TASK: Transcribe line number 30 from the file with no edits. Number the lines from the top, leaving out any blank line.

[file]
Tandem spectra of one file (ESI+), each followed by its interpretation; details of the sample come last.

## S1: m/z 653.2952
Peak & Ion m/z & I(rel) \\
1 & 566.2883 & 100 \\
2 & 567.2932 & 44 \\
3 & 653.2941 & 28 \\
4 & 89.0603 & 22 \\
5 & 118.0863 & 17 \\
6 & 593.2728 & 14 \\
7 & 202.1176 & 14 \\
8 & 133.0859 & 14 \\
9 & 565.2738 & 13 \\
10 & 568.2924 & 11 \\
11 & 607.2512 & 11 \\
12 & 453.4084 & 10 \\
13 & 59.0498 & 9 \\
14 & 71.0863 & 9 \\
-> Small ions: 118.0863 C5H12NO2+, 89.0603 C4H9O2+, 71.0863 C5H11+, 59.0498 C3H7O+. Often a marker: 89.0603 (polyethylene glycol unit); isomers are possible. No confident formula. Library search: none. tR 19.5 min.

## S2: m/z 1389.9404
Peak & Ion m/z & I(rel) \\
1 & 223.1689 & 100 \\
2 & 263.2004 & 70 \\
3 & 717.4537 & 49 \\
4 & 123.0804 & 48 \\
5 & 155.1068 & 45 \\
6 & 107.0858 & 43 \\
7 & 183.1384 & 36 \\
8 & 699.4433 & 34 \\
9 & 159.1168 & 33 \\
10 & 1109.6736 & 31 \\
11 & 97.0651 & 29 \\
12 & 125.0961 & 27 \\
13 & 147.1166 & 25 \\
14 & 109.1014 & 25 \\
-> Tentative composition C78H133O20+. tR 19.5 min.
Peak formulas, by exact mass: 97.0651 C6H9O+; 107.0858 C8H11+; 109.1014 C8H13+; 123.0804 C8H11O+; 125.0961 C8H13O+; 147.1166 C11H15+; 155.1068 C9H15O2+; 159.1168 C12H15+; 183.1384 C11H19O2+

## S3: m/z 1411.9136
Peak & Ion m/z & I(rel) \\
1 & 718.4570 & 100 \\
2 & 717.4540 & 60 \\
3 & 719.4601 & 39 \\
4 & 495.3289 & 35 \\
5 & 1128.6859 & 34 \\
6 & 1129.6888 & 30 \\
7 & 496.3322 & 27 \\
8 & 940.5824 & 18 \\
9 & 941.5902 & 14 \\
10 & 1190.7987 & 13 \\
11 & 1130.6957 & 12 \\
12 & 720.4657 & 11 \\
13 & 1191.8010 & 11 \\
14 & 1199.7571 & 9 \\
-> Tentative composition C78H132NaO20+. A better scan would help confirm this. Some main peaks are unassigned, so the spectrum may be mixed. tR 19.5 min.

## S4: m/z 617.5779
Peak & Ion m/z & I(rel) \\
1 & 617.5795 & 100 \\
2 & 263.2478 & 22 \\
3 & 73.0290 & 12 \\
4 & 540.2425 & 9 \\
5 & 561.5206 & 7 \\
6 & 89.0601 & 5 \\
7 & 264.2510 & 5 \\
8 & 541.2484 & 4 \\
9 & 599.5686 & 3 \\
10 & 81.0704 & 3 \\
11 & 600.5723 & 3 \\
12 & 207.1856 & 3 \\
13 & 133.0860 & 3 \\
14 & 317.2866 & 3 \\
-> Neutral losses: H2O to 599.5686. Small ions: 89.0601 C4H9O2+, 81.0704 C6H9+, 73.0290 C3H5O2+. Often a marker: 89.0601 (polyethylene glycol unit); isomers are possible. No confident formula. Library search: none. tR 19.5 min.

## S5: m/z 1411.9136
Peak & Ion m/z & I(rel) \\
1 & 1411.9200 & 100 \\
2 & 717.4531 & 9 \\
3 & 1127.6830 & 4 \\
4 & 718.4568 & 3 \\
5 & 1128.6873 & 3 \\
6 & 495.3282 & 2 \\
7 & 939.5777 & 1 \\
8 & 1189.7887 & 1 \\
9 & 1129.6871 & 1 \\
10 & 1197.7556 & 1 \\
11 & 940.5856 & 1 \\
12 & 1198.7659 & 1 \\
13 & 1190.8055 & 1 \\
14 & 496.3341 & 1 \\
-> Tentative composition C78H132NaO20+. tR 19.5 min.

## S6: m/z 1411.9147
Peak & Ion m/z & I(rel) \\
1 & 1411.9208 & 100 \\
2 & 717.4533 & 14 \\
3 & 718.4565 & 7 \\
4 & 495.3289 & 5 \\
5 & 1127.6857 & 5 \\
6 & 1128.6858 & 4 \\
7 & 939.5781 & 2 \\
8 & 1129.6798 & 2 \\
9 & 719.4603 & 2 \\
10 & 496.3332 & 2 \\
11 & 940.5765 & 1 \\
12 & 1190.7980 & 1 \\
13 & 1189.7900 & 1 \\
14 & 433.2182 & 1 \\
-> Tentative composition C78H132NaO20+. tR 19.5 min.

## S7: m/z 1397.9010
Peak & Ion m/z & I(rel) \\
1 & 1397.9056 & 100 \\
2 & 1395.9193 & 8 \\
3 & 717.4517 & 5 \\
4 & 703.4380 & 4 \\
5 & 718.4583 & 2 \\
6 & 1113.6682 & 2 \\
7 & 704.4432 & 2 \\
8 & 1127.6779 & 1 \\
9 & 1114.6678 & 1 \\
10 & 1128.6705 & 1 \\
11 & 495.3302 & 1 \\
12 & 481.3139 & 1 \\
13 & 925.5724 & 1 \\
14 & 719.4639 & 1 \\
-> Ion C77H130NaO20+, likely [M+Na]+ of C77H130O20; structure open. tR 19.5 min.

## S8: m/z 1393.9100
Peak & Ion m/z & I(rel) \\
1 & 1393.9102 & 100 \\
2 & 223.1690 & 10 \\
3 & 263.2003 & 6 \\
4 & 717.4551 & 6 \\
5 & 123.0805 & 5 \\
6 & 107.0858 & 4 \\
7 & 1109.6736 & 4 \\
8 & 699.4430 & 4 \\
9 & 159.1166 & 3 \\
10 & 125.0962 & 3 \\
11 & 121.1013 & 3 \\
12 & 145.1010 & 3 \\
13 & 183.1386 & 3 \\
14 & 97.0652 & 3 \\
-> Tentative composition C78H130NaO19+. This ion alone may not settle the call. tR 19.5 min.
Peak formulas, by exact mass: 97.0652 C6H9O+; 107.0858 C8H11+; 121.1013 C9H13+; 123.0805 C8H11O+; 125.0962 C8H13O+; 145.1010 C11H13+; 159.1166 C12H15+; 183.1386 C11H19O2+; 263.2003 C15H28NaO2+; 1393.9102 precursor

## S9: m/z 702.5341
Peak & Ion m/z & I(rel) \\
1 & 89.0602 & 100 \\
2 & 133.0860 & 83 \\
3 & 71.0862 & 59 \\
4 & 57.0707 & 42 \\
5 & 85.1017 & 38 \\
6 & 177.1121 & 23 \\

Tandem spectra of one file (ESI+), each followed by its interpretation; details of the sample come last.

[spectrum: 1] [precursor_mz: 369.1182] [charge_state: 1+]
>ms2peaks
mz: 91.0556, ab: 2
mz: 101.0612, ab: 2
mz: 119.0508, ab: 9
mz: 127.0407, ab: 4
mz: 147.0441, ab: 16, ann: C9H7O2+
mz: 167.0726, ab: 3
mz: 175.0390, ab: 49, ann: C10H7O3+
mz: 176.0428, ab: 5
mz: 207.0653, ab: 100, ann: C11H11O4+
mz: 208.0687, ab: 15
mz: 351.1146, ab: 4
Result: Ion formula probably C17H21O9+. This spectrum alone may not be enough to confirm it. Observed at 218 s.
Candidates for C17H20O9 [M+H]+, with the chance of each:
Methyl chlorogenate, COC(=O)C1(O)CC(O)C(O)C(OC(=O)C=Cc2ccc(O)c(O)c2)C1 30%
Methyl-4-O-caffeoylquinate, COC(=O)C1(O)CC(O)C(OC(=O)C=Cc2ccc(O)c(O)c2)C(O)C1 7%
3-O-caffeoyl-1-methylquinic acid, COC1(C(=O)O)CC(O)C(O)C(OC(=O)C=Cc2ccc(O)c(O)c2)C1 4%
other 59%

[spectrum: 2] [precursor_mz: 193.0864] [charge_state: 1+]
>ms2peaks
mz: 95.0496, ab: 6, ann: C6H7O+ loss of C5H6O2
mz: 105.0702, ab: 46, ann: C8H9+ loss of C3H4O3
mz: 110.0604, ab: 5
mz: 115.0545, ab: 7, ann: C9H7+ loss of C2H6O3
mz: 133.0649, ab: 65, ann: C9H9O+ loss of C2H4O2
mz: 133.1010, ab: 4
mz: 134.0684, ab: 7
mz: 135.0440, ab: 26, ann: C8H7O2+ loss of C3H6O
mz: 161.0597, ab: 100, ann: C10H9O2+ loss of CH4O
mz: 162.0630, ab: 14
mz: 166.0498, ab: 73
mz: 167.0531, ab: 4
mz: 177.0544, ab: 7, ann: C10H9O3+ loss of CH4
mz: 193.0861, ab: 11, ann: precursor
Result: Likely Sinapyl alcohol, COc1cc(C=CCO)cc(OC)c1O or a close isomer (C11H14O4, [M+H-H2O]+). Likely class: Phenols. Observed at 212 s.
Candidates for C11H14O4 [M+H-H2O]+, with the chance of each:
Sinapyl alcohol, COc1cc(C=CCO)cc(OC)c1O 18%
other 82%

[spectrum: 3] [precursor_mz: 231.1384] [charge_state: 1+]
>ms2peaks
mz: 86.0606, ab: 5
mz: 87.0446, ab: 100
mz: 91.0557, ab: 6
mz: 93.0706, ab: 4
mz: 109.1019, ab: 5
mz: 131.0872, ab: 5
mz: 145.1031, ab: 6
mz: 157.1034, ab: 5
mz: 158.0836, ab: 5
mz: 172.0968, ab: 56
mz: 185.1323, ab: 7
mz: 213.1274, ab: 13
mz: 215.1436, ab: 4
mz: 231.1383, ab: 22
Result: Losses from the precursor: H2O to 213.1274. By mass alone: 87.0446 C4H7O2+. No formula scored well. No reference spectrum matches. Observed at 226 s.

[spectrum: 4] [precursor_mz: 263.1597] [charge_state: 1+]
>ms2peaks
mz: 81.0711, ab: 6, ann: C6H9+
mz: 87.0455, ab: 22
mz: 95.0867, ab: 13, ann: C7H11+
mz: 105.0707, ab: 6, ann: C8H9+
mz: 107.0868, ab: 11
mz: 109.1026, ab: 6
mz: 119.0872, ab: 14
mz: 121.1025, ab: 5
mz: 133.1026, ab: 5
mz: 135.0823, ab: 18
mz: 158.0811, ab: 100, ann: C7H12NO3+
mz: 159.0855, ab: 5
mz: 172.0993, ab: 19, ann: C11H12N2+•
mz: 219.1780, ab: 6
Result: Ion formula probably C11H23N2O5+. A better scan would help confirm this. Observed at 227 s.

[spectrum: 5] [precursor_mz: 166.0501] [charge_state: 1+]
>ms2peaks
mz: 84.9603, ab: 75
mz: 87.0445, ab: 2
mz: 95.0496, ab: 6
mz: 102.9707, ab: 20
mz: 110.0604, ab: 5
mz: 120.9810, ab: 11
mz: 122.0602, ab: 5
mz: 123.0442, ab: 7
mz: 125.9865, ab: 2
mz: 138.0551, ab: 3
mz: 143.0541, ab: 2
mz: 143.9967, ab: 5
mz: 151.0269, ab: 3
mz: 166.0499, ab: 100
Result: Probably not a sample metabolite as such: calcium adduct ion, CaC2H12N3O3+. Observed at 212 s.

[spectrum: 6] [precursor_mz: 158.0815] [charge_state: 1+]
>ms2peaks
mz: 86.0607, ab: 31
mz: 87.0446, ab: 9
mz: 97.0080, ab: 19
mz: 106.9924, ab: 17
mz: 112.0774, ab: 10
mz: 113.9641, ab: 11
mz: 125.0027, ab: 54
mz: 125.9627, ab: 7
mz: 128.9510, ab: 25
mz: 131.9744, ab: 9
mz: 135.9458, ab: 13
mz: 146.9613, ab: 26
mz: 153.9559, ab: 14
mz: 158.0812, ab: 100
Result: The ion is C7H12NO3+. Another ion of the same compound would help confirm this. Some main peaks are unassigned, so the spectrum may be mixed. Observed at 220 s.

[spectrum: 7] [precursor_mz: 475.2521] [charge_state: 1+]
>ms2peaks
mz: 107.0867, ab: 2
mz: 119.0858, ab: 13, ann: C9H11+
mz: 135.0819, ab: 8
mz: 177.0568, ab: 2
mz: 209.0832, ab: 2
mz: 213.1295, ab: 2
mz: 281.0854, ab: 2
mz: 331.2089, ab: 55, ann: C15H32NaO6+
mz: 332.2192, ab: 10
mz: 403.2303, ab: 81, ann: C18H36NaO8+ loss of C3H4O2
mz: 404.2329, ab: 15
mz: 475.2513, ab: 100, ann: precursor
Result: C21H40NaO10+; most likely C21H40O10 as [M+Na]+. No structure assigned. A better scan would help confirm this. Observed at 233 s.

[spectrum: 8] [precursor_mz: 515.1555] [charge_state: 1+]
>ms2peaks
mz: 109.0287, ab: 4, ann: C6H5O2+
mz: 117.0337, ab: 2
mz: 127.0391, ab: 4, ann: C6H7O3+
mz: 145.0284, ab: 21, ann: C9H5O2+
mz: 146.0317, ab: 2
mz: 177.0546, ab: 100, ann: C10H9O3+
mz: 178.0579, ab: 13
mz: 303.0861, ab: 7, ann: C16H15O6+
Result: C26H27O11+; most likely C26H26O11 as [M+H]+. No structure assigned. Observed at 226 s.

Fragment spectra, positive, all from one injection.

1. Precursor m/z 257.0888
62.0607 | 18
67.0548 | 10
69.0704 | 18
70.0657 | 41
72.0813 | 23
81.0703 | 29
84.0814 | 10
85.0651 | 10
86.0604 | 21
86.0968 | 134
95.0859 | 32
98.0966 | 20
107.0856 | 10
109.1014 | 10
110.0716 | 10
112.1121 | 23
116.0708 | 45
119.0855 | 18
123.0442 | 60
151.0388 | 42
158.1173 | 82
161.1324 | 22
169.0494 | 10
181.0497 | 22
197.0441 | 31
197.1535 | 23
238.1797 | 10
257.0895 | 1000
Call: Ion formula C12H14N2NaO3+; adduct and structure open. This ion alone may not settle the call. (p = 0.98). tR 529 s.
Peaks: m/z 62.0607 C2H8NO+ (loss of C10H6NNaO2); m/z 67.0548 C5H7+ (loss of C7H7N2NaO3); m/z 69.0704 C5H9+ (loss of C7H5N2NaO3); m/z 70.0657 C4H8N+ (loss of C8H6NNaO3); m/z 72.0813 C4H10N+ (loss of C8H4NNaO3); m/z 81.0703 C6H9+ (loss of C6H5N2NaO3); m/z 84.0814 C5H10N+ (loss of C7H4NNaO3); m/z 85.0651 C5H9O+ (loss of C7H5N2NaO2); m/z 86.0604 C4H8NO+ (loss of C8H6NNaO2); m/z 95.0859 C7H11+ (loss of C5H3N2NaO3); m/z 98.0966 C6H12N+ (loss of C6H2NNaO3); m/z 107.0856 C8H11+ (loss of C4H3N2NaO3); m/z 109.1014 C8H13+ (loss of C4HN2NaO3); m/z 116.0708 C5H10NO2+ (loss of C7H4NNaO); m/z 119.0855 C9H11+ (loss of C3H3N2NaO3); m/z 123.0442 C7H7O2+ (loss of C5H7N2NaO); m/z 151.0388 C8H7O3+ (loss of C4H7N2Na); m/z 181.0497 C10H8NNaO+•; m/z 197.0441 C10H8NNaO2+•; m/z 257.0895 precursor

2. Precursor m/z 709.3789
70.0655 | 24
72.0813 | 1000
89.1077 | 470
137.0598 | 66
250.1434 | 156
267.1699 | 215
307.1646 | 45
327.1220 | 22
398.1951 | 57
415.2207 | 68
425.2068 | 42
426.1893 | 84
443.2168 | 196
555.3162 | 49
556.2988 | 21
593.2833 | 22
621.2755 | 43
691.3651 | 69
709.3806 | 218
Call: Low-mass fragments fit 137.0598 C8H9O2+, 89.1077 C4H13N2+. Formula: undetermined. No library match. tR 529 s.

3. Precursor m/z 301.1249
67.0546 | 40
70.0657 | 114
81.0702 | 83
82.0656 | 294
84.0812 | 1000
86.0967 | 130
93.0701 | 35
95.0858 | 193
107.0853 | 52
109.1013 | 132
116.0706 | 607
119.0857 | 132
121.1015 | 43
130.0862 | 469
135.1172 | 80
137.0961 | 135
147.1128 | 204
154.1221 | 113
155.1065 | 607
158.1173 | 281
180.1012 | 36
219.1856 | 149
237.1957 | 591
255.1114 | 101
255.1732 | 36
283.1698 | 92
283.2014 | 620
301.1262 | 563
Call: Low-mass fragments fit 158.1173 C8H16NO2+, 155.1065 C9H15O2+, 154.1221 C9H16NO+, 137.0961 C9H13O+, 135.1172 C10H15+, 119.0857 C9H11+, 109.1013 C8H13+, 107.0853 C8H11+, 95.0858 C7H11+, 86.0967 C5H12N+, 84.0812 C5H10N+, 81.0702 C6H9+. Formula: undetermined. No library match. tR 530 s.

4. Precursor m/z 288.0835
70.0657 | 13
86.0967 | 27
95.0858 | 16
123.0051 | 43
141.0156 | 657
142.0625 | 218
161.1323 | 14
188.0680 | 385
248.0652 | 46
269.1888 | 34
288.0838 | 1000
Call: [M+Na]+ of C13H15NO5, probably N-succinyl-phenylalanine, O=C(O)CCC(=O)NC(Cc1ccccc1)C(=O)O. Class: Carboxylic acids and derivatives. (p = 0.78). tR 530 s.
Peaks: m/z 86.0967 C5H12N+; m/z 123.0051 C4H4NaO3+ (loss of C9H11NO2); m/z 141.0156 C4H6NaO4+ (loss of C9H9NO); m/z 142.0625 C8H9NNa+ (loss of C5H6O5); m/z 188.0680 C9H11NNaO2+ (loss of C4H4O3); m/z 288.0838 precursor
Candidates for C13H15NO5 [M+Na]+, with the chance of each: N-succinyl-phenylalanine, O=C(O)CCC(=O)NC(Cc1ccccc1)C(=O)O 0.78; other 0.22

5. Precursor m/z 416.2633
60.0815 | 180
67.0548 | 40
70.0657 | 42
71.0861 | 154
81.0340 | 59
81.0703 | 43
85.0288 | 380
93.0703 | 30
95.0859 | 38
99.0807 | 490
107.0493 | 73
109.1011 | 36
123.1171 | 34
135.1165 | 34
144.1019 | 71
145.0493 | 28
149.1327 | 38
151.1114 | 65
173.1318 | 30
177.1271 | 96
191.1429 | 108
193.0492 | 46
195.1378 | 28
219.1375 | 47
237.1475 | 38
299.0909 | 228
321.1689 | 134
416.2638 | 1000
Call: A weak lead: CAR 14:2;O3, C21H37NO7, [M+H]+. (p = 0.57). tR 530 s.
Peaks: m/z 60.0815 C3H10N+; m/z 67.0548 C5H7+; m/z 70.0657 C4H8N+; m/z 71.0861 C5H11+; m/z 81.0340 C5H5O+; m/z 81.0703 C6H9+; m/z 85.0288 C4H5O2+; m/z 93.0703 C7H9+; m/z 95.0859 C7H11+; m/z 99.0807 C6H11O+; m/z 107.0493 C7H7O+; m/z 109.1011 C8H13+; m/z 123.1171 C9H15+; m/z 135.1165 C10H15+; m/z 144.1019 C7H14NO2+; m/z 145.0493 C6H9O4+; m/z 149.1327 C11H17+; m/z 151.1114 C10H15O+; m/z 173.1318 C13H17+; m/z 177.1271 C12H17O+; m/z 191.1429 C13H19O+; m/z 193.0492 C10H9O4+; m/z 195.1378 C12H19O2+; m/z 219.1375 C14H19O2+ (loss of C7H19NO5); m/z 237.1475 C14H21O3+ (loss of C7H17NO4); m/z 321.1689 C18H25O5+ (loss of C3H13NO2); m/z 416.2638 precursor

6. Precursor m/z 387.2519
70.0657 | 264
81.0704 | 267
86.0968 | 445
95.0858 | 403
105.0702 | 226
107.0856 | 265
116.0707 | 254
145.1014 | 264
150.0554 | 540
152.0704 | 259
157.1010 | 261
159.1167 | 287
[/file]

10 & 1109.6736 & 31 \\